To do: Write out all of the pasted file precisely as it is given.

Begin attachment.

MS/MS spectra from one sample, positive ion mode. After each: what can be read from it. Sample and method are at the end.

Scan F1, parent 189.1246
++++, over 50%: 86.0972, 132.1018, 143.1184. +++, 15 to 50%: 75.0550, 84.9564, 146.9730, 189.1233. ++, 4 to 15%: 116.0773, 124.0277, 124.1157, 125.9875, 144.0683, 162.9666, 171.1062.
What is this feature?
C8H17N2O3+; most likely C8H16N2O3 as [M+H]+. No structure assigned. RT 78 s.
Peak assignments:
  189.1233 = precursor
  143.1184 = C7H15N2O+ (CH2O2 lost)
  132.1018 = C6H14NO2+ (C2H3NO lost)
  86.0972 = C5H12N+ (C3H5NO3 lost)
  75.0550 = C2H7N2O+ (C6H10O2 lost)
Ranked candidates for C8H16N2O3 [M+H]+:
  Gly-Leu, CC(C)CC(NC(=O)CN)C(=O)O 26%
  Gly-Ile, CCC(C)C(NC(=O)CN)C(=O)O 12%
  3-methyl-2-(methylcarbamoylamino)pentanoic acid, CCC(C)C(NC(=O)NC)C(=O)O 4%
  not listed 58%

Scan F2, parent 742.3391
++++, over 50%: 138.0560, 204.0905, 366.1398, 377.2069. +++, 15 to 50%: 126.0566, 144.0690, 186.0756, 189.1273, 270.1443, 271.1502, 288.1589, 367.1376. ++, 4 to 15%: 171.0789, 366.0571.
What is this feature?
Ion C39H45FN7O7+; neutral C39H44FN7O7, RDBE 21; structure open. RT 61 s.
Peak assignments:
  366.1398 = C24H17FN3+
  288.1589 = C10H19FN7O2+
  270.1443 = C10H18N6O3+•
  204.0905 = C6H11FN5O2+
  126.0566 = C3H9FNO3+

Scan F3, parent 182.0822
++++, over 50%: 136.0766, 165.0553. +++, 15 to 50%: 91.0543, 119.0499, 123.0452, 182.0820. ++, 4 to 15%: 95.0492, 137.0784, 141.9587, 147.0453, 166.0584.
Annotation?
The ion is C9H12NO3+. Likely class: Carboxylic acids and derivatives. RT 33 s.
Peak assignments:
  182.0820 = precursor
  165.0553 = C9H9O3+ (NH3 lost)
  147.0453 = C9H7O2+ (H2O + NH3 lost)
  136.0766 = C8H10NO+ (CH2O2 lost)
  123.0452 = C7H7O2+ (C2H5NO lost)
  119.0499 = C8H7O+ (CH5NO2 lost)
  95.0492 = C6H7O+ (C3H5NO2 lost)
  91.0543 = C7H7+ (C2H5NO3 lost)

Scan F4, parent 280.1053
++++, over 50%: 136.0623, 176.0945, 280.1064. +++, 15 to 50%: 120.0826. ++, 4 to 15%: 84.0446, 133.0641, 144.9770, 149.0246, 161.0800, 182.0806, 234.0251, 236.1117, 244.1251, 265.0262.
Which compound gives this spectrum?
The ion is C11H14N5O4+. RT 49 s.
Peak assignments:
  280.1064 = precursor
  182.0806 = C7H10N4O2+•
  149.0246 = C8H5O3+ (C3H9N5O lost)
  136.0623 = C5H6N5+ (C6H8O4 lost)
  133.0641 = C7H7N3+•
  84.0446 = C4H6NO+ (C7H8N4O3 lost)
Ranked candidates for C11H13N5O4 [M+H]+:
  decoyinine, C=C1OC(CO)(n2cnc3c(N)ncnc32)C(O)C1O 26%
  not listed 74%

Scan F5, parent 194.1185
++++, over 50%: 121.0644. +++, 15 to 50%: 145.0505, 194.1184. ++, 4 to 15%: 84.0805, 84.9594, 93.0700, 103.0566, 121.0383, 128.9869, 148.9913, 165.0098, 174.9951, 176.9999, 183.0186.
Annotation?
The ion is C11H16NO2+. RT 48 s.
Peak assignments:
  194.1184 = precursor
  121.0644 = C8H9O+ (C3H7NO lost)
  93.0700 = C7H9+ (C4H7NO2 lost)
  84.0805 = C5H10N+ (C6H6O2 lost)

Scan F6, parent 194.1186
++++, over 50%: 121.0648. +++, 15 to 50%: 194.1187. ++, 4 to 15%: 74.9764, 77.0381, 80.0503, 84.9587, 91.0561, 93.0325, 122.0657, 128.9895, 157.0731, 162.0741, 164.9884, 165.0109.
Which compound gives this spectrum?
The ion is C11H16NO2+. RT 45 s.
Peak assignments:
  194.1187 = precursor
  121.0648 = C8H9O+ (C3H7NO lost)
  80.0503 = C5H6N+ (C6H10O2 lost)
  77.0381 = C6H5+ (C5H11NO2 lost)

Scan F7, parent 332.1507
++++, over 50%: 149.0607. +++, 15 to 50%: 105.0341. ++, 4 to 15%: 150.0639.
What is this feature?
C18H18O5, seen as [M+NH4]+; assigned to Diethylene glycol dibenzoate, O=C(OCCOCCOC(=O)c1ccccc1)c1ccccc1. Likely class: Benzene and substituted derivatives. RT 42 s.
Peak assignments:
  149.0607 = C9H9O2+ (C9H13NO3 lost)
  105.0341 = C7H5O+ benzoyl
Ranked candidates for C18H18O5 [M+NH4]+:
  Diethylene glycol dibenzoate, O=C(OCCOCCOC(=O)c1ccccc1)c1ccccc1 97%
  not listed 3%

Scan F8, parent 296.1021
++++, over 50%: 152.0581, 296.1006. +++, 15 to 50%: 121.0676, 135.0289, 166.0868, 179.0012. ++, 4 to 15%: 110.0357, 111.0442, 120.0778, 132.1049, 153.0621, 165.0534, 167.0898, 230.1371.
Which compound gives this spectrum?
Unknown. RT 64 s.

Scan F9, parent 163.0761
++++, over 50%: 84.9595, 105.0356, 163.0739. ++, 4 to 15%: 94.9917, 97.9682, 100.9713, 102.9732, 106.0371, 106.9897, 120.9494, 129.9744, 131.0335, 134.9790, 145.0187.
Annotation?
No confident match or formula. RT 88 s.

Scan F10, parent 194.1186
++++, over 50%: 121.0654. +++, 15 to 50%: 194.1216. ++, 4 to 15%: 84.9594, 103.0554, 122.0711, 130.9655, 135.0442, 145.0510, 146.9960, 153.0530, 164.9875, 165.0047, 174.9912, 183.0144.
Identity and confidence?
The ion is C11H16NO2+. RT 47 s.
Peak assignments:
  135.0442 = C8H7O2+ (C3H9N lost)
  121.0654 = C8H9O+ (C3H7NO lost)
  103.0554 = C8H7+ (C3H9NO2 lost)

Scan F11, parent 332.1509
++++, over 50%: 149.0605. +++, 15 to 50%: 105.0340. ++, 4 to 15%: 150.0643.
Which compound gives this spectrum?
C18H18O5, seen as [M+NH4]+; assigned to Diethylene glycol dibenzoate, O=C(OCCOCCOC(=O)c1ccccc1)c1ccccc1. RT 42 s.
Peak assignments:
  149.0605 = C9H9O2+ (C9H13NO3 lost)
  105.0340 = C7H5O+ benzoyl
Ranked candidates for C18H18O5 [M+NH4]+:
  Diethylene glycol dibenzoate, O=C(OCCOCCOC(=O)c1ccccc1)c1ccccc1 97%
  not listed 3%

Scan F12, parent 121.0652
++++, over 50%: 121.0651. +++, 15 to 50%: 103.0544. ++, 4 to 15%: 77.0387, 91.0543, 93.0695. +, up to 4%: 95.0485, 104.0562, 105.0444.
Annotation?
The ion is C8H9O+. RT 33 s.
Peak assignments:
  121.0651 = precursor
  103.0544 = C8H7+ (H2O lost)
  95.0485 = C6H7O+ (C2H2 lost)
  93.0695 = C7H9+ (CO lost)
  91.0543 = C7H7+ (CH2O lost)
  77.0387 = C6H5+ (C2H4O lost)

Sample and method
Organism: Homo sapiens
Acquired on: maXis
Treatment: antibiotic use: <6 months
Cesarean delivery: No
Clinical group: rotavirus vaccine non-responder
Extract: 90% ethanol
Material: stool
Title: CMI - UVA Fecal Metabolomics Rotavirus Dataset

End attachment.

MS/MS spectra from one sample, positive ion mode. After each: what can be read from it. Sample and method are at the end.

Scan F1, parent 189.1246
++++, over 50%: 86.0972, 132.1018, 143.1184. +++, 15 to 50%: 75.0550, 84.9564, 146.9730, 189.1233. ++, 4 to 15%: 116.0773, 124.0277, 124.1157, 125.9875, 144.0683, 162.9666, 171.1062.
What is this feature?
C8H17N2O3+; most likely C8H16N2O3 as [M+H]+. No structure assigned. RT 78 s.
Peak assignments:
  189.1233 = precursor
  143.1184 = C7H15N2O+ (CH2O2 lost)
  132.1018 = C6H14NO2+ (C2H3NO lost)
  86.0972 = C5H12N+ (C3H5NO3 lost)
  75.0550 = C2H7N2O+ (C6H10O2 lost)
Ranked candidates for C8H16N2O3 [M+H]+:
  Gly-Leu, CC(C)CC(NC(=O)CN)C(=O)O 26%
  Gly-Ile, CCC(C)C(NC(=O)CN)C(=O)O 12%
  3-methyl-2-(methylcarbamoylamino)pentanoic acid, CCC(C)C(NC(=O)NC)C(=O)O 4%
  not listed 58%

Scan F2, parent 742.3391
++++, over 50%: 138.0560, 204.0905, 366.1398, 377.2069. +++, 15 to 50%: 126.0566, 144.0690, 186.0756, 189.1273, 270.1443, 271.1502, 288.1589, 367.1376. ++, 4 to 15%: 171.0789, 366.0571.
What is this feature?
Ion C39H45FN7O7+; neutral C39H44FN7O7, RDBE 21; structure open. RT 61 s.
Peak assignments:
  366.1398 = C24H17FN3+
  288.1589 = C10H19FN7O2+
  270.1443 = C10H18N6O3+•
  204.0905 = C6H11FN5O2+
  126.0566 = C3H9FNO3+

Scan F3, parent 182.0822
++++, over 50%: 136.0766, 165.0553. +++, 15 to 50%: 91.0543, 119.0499, 123.0452, 182.0820. ++, 4 to 15%: 95.0492, 137.0784, 141.9587, 147.0453, 166.0584.
Annotation?
The ion is C9H12NO3+. Likely class: Carboxylic acids and derivatives. RT 33 s.
Peak assignments:
  182.0820 = precursor
  165.0553 = C9H9O3+ (NH3 lost)
  147.0453 = C9H7O2+ (H2O + NH3 lost)
  136.0766 = C8H10NO+ (CH2O2 lost)
  123.0452 = C7H7O2+ (C2H5NO lost)
  119.0499 = C8H7O+ (CH5NO2 lost)
  95.0492 = C6H7O+ (C3H5NO2 lost)
  91.0543 = C7H7+ (C2H5NO3 lost)

Scan F4, parent 280.1053
++++, over 50%: 136.0623, 176.0945, 280.1064. +++, 15 to 50%: 120.0826. ++, 4 to 15%: 84.0446, 133.0641, 144.9770, 149.0246, 161.0800, 182.0806, 234.0251, 236.1117, 244.1251, 265.0262.
Which compound gives this spectrum?
The ion is C11H14N5O4+. RT 49 s.
Peak assignments:
  280.1064 = precursor
  182.0806 = C7H10N4O2+•
  149.0246 = C8H5O3+ (C3H9N5O lost)
  136.0623 = C5H6N5+ (C6H8O4 lost)
  133.0641 = C7H7N3+•
  84.0446 = C4H6NO+ (C7H8N4O3 lost)
Ranked candidates for C11H13N5O4 [M+H]+:
  decoyinine, C=C1OC(CO)(n2cnc3c(N)ncnc32)C(O)C1O 26%
  not listed 74%

Scan F5, parent 194.1185
++++, over 50%: 121.0644. +++, 15 to 50%: 145.0505, 194.1184. ++, 4 to 15%: 84.0805, 84.9594, 93.0700, 103.0566, 121.0383, 128.9869, 148.9913, 165.0098, 174.9951, 176.9999, 183.0186.
Annotation?
The ion is C11H16NO2+. RT 48 s.
Peak assignments:
  194.1184 = precursor
  121.0644 = C8H9O+ (C3H7NO lost)
  93.0700 = C7H9+ (C4H7NO2 lost)
  84.0805 = C5H10N+ (C6H6O2 lost)

Scan F6, parent 194.1186
++++, over 50%: 121.0648. +++, 15 to 50%: 194.1187. ++, 4 to 15%: 74.9764, 77.0381, 80.0503, 84.9587, 91.0561, 93.0325, 122.0657, 128.9895, 157.0731, 162.0741, 164.9884, 165.0109.
Which compound gives this spectrum?
The ion is C11H16NO2+. RT 45 s.
Peak assignments:
  194.1187 = precursor
  121.0648 = C8H9O+ (C3H7NO lost)
  80.0503 = C5H6N+ (C6H10O2 lost)
  77.0381 = C6H5+ (C5H11NO2 lost)

Scan F7, parent 332.1507
++++, over 50%: 149.0607. +++, 15 to 50%: 105.0341. ++, 4 to 15%: 150.0639.
What is this feature?
C18H18O5, seen as [M+NH4]+; assigned to Diethylene glycol dibenzoate, O=C(OCCOCCOC(=O)c1ccccc1)c1ccccc1. Likely class: Benzene and substituted derivatives. RT 42 s.
Peak assignments:
  149.0607 = C9H9O2+ (C9H13NO3 lost)
  105.0341 = C7H5O+ benzoyl
Ranked candidates for C18H18O5 [M+NH4]+:
  Diethylene glycol dibenzoate, O=C(OCCOCCOC(=O)c1ccccc1)c1ccccc1 97%
  not listed 3%

Scan F8, parent 296.1021
++++, over 50%: 152.0581, 296.1006. +++, 15 to 50%: 121.0676, 135.0289, 166.0868, 179.0012. ++, 4 to 15%: 110.0357, 111.0442, 120.0778, 132.1049, 153.0621, 165.0534, 167.0898, 230.1371.
Which compound gives this spectrum?
Unknown. RT 64 s.

Scan F9, parent 163.0761
++++, over 50%: 84.9595, 105.0356, 163.0739. ++, 4 to 15%: 94.9917, 97.9682, 100.9713, 102.9732, 106.0371, 106.9897, 120.9494, 129.9744, 131.0335, 134.9790, 145.0187.
Annotation?
No confident match or formula. RT 88 s.

Scan F10, parent 194.1186
++++, over 50%: 121.0654. +++, 15 to 50%: 194.1216. ++, 4 to 15%: 84.9594, 103.0554, 122.0711, 130.9655, 135.0442, 145.0510, 146.9960, 153.0530, 164.9875, 165.0047, 174.9912, 183.0144.
Identity and confidence?
The ion is C11H16NO2+. RT 47 s.
Peak assignments:
  135.0442 = C8H7O2+ (C3H9N lost)
  121.0654 = C8H9O+ (C3H7NO lost)
  103.0554 = C8H7+ (C3H9NO2 lost)

Scan F11, parent 332.1509
++++, over 50%: 149.0605. +++, 15 to 50%: 105.0340. ++, 4 to 15%: 150.0643.
Which compound gives this spectrum?
C18H18O5, seen as [M+NH4]+; assigned to Diethylene glycol dibenzoate, O=C(OCCOCCOC(=O)c1ccccc1)c1ccccc1. RT 42 s.
Peak assignments:
  149.0605 = C9H9O2+ (C9H13NO3 lost)
  105.0340 = C7H5O+ benzoyl
Ranked candidates for C18H18O5 [M+NH4]+:
  Diethylene glycol dibenzoate, O=C(OCCOCCOC(=O)c1ccccc1)c1ccccc1 97%
  not listed 3%

Scan F12, parent 121.0652
++++, over 50%: 121.0651. +++, 15 to 50%: 103.0544. ++, 4 to 15%: 77.0387, 91.0543, 93.0695. +, up to 4%: 95.0485, 104.0562, 105.0444.
Annotation?
The ion is C8H9O+. RT 33 s.
Peak assignments:
  121.0651 = precursor
  103.0544 = C8H7+ (H2O lost)
  95.0485 = C6H7O+ (C2H2 lost)
  93.0695 = C7H9+ (CO lost)
  91.0543 = C7H7+ (CH2O lost)
  77.0387 = C6H5+ (C2H4O lost)

Sample and method
Organism: Homo sapiens
Acquired on: maXis
Treatment: antibiotic use: <6 months
Cesarean delivery: No
Clinical group: rotavirus vaccine non-responder
Extract: 90% ethanol
Material: stool
Title: CMI - UVA Fecal Metabolomics Rotavirus Dataset